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Motorola exec blames slow Android updates on hardware

Motorola's Christy Wyatt says that hardware is a much more limiting factor in getting speedy Android updates to market than the software Motorola layers onto its Android devices.

Marguerite Reardon Former senior reporter
Marguerite Reardon started as a CNET News reporter in 2004, covering cellphone services, broadband, citywide Wi-Fi, the Net neutrality debate and the consolidation of the phone companies.
Marguerite Reardon
4 min read

Why does it take so long for Motorola to update its smartphones with the latest Android OS updates? Blame it on the hardware, said Christy Wyatt, vice president and general manager for Motorola Mobility's enterprise business unit.

Christy Wyatt, vice president and general manager for Motorola Mobility's enterprise business unit. Motorola

At a roundtable discussion with reporters this week in New York City, Wyatt explained that making sure a new release of Google's software works on every variation of a Motorola smartphone takes time, especially with devices launching in multiple countries.

Motorola is not the only Android manufacturer that has been slow introducing Android upgrades. Samsung, HTC, Sony, and LG have also been criticized. Experts speculated that one factor causing the delay was the additional software layered on top Android that is supposed to differentiate products from competitors. For example, HTC has Sense and Motorola has Motoblur.

But Wyatt said that this additional software is not the problem. Instead it's the variations in hardware for each market along with the additional software added by wireless operators that slow the process.

"I'd say it's the hardware that's the long pole in the tent," Wyatt said. "Dealing with the software is not the hard part. The Razr launched in more than 40 countries and each country had slightly different requirements in terms of banding. And there are also dozens of carriers we need to work with. It's a big machine to churn."

But the slow and erratic upgrade cycle for Android devices is a chief complaint among Android device owners. It's especially frustrating for consumers when competing operating systems are able to push out releases of new software to every customer at once. For example, when Apple came out with iOS 5, it was able to let customers know that anyone with an iPhone 3GS and iPhone 4 was eligible for the upgrade. Once the software was released, people could upgrade their devices.

Microsoft also updated all its existing Windows Phone devices at the same time when Windows Phone 7.5, also known as Mango, was introduced in September.

But for Google Android users, knowing when or even if their smartphone will get an update is a guessing game. Android 4.0, otherwise known as Ice Cream Sandwich, was announced last spring at Google I/O. The first device to use the new software, the Samsung Galaxy Nexus came to market in October.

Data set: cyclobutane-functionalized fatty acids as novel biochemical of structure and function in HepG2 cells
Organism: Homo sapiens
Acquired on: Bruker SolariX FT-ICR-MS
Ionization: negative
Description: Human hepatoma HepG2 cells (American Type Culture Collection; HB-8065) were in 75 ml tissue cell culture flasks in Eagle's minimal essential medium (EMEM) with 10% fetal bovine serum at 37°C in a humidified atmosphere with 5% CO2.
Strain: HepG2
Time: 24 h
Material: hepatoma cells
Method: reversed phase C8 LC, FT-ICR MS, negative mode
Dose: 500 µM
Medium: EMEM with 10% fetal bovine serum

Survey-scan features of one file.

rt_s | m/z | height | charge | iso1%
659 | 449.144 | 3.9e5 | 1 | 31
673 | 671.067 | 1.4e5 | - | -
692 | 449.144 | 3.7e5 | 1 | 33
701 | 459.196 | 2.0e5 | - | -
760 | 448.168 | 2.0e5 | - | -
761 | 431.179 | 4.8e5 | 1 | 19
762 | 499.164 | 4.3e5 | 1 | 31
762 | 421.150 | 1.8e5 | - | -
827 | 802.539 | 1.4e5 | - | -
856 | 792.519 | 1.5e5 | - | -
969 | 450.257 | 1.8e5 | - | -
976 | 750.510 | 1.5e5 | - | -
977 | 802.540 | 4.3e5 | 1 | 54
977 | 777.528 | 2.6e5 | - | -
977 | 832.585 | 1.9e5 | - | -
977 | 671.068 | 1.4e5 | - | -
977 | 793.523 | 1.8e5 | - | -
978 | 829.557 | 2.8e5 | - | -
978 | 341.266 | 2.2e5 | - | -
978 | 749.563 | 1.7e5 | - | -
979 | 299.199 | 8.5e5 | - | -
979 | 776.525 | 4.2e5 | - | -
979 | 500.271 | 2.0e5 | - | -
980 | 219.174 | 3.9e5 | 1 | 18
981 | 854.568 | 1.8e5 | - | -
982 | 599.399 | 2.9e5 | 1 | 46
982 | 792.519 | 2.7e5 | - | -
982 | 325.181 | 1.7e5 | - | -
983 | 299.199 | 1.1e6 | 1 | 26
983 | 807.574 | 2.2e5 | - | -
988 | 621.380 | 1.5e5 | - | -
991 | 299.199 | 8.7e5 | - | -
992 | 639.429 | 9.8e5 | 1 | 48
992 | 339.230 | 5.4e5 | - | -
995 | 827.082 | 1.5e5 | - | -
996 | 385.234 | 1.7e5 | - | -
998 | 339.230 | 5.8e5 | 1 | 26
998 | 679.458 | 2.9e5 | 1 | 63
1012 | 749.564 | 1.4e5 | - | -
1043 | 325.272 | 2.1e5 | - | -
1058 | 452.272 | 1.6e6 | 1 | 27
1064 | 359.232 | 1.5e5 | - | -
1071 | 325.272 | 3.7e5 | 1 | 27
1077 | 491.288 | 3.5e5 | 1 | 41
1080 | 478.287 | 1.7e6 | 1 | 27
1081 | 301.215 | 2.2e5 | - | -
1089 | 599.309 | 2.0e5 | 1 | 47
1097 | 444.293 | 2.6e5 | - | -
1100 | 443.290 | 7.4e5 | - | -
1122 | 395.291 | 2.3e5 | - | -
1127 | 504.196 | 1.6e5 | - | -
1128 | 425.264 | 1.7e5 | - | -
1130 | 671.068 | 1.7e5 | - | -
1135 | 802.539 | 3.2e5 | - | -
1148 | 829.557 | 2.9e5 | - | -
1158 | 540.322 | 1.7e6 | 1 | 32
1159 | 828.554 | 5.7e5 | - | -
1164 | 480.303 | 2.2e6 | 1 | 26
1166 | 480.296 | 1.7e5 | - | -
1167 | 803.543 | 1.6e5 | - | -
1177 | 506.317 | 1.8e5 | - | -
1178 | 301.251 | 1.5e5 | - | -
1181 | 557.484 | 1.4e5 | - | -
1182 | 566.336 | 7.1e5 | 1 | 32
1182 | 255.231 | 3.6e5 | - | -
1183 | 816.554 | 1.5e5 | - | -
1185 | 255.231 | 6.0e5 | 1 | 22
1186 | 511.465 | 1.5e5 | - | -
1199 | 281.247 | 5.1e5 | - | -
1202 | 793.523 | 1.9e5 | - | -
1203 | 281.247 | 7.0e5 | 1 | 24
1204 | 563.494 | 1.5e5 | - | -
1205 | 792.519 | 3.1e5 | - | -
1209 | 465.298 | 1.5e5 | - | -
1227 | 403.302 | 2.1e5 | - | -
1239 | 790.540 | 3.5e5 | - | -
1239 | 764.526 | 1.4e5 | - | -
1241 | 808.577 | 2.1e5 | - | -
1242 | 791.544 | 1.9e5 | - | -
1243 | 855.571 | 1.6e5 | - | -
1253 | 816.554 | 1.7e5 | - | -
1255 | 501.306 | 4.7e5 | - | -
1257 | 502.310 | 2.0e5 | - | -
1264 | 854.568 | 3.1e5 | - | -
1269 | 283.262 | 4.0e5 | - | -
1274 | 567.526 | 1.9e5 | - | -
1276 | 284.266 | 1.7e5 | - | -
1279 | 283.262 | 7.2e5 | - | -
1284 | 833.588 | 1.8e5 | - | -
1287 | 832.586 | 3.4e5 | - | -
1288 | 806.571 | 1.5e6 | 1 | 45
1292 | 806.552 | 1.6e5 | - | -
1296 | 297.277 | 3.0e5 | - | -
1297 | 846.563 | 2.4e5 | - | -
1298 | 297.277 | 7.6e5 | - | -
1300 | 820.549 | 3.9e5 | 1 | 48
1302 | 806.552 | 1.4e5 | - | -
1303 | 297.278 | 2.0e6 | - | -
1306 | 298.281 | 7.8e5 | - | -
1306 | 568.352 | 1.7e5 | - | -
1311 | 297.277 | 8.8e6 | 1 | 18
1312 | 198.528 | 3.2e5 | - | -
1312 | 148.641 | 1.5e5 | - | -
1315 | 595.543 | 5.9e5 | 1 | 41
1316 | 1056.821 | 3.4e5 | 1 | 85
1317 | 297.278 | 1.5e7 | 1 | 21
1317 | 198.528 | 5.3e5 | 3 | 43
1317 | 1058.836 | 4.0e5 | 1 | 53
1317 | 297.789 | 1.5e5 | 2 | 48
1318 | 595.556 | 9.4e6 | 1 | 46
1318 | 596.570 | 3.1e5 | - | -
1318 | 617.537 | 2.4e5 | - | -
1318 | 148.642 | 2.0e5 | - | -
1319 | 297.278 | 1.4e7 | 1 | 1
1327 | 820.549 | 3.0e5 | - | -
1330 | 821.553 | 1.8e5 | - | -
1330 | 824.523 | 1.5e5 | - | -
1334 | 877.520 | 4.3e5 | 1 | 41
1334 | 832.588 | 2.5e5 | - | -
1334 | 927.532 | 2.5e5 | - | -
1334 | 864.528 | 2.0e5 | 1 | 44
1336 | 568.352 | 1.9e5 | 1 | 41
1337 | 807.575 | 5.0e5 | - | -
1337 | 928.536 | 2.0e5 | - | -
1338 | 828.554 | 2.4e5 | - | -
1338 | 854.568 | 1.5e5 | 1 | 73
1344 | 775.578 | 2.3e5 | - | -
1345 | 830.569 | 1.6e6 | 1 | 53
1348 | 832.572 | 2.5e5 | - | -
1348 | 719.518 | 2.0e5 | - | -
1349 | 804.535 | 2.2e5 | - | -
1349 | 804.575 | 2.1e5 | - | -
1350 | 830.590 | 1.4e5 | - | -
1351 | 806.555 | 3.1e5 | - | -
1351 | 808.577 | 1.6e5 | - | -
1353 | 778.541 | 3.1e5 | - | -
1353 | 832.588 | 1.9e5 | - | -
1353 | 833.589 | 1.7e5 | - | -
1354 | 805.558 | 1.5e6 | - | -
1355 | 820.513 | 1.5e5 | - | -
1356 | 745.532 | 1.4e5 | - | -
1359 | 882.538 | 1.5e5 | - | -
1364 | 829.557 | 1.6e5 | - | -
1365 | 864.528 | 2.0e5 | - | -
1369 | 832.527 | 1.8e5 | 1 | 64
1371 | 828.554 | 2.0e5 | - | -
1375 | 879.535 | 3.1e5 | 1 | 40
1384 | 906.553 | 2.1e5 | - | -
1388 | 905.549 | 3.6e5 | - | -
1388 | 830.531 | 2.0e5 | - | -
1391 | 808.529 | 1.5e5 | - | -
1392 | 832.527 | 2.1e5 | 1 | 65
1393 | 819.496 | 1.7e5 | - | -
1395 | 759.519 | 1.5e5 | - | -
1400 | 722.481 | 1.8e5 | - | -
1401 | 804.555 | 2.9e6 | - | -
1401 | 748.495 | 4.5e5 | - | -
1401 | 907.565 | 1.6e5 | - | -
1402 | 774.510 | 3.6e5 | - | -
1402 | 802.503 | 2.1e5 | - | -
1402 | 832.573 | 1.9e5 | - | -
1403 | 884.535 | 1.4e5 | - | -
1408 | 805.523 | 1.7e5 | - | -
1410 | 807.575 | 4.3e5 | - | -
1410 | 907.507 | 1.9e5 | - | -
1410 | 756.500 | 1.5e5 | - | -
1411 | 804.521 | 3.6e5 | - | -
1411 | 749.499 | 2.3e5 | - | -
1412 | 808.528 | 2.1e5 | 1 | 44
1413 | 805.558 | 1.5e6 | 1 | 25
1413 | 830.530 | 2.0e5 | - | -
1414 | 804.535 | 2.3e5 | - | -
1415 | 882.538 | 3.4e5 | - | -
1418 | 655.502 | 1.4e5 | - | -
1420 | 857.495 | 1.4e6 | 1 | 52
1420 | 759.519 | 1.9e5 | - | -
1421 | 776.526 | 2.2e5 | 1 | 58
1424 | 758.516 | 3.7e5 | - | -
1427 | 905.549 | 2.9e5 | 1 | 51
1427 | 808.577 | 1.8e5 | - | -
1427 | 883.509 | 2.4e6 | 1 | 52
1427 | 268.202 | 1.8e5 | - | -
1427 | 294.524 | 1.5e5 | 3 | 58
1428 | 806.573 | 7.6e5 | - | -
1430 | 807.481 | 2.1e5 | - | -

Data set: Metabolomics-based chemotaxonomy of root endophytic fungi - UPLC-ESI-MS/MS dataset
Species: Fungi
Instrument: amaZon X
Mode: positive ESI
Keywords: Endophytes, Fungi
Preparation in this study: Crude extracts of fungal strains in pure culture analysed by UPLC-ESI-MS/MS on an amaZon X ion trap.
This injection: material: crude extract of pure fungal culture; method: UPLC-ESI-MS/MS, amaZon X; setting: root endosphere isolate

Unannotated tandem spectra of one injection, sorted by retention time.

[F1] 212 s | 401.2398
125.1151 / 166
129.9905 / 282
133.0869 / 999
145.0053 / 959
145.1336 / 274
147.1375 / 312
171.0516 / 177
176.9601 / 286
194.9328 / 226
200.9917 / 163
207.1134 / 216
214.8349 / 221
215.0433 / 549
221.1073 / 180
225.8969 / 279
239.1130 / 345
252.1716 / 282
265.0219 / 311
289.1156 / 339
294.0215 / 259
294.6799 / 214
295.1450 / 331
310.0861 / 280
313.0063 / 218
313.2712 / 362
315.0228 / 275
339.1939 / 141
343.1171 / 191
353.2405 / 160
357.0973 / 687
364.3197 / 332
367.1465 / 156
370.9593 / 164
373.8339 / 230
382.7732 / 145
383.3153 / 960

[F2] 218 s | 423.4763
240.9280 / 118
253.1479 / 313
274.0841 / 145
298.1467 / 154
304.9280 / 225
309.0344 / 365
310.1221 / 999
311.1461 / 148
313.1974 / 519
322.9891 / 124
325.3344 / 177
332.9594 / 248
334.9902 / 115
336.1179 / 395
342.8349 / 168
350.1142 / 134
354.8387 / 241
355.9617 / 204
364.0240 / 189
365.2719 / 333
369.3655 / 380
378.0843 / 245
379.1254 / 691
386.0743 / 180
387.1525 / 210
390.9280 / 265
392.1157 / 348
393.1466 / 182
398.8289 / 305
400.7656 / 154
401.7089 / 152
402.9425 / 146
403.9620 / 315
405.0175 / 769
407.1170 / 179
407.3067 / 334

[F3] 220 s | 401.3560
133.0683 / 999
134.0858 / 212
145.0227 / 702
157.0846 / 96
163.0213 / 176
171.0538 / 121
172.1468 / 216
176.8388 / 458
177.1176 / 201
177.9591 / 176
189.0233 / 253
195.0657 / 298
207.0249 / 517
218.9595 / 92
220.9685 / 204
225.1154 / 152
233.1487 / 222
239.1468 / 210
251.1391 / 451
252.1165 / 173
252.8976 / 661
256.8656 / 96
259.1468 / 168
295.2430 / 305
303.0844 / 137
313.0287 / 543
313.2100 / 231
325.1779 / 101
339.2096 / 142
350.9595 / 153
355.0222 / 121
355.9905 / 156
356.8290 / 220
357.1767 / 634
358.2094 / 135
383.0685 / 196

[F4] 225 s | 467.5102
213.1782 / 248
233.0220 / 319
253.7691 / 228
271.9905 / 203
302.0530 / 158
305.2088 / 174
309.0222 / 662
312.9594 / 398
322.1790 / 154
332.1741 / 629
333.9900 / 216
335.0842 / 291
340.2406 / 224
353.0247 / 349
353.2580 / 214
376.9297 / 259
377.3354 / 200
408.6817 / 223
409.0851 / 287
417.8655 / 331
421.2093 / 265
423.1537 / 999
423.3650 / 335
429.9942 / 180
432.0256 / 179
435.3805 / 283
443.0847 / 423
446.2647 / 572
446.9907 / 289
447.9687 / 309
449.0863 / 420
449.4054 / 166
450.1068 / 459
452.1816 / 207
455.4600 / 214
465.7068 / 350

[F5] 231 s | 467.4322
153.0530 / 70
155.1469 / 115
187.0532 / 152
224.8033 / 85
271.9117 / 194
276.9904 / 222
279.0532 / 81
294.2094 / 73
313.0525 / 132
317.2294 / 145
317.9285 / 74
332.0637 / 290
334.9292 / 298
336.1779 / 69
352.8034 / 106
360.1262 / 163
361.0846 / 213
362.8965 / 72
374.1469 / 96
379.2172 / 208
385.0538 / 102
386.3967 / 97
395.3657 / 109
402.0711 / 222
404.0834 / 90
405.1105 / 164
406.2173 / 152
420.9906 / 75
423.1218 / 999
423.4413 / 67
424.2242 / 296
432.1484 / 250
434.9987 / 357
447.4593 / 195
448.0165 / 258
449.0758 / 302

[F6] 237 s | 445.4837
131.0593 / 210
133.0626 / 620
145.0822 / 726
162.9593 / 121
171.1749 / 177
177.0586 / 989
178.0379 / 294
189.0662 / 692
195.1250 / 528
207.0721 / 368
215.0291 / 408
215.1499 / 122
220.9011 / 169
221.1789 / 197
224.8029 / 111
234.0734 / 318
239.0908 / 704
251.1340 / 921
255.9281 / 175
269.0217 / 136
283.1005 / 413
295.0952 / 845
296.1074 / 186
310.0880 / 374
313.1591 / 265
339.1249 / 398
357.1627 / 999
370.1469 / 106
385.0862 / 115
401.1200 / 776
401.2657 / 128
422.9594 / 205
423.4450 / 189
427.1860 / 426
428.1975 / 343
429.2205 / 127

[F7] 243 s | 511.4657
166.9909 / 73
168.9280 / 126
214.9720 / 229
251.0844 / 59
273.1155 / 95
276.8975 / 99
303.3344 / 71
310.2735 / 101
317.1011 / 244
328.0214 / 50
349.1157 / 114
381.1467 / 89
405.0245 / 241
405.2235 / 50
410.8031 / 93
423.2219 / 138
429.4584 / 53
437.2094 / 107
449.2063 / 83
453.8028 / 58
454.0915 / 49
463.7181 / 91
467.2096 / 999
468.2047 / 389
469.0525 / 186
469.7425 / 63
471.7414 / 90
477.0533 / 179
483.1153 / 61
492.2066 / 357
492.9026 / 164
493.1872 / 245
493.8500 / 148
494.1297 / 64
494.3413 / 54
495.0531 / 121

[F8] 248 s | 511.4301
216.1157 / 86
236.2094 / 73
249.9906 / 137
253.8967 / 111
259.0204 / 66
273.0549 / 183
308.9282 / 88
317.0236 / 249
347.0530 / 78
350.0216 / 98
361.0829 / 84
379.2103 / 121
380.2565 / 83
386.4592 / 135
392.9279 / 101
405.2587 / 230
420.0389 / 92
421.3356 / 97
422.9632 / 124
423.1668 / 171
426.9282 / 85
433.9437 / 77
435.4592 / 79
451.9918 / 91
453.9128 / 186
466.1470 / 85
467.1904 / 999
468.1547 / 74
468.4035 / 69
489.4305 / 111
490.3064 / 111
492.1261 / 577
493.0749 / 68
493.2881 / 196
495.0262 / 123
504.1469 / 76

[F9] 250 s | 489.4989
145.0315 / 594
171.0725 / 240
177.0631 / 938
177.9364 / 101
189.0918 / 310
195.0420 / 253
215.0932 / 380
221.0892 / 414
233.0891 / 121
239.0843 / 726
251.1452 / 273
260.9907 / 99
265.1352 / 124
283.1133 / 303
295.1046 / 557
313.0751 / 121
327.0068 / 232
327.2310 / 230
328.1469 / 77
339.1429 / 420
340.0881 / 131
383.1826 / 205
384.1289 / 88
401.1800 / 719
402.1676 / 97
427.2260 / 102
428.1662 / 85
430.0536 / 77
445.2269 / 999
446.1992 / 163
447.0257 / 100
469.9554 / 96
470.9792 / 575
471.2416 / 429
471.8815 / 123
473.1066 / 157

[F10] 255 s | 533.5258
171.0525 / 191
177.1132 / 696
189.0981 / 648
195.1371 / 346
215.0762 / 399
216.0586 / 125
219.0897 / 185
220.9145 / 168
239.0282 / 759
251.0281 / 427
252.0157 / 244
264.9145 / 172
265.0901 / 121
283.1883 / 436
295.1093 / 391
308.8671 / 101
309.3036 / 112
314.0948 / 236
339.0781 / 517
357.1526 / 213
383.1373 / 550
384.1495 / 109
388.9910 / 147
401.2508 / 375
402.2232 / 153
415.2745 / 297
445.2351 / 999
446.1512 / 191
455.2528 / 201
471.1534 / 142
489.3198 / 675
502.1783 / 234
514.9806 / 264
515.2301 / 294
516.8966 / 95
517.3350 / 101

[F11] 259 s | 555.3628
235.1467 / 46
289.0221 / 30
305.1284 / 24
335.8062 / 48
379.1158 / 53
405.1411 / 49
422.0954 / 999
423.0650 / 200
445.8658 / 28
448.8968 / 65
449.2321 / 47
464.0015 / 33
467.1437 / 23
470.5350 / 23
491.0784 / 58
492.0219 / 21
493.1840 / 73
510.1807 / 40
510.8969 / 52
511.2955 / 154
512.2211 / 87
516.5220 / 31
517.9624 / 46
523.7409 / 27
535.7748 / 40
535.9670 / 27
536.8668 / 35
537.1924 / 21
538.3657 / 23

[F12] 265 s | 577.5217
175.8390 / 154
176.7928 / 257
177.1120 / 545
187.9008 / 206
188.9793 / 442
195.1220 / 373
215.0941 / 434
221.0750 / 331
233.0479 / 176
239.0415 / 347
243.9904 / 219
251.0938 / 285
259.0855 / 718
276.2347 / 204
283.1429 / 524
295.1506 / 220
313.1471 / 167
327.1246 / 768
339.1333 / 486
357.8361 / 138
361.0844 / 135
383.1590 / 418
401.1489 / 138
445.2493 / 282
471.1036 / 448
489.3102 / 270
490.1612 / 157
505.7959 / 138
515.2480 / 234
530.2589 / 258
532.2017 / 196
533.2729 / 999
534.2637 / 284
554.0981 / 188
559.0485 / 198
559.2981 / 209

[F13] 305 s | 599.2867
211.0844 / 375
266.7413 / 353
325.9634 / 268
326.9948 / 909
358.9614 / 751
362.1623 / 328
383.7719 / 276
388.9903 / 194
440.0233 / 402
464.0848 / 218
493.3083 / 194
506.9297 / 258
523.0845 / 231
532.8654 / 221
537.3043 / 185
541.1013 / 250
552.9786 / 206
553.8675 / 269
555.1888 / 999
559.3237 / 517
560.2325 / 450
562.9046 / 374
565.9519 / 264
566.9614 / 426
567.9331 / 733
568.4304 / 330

Meanwhile, Motorola has introduced new devices since the first Ice Cream Sandwich phone was launched, including the Razr and Razr Maxx that are using the older version of Android known as Gingerbread. And now four months later, Motorola is about to launch the Droid 4, which also uses Gingerbread instead of Ice Cream Sandwich. The Razr and Razr Maxx are also still waiting for Ice Cream Sandwich.

While other Android device makers, such as Sony (formerly Sony Ericsson) have promised Ice Cream Sandwich for all phones with certain specs launched in 2011, Motorola has been vague about which devices will get the upgrade and when consumers can expect those upgrades.

"It's not as easy for us to make a blanket statement because we have a lot more devices and sell them to a lot more carriers than some other manufacturers," said Wyatt.

Wyatt explained that Google doesn't share the new software code with its Android partners until the first pure Google device with the latest version of software is introduced. So the introduction of the Galaxy Nexus in October was really day one for Motorola in terms of testing out the new software, she said.

Wyatt also shed light on when the company might introduce devices that support near-field communications, or NFC. This short-range wireless technology allows people to make mobile payments using their smartphones. Google has included NFC in the Samsung Nexus 4G, Google's old Gingerbread flagship handset, and Samsung Galaxy Nexus, the flagship Ice Cream Sandwich device. And last year it introduced its Google Wallet application and service that turns an NFC-enabled cell phone into a virtual digital wallet. But so far NFC chips haven't shown up in any other Android devices.

Wyatt said one reason Motorola hasn't added NFC to devices yet is because it adds cost and bulk to the smartphones. And since there hasn't been a burning desire from customers for the mobile-payment functionality, the company has held off including it in its devices.

But part of the issue may also be that operators aren't yet sure they want NFC-enabled devices on their networks. For example, even though the Samsung Galaxy Nexus has an NFC chip built in, Verizon has disabled the functionality on the device. There are reports that an unlocked Galaxy Nexus on AT&T can use Google Wallet. The reason Verizon disabled the chip is that the carrier also wants a cut of the mobile-payment business. And Google Wallet doesn't really allow for that. Verizon and other wireless operators are working on their own digital wallet through a joint venture known as Isis.

Still, Wyatt said that Motorola will introduce NFC handsets in the "not too distant future."

As for those Ice Cream Sandwich updates on existing Motorola smartphones, consumers will just have to wait.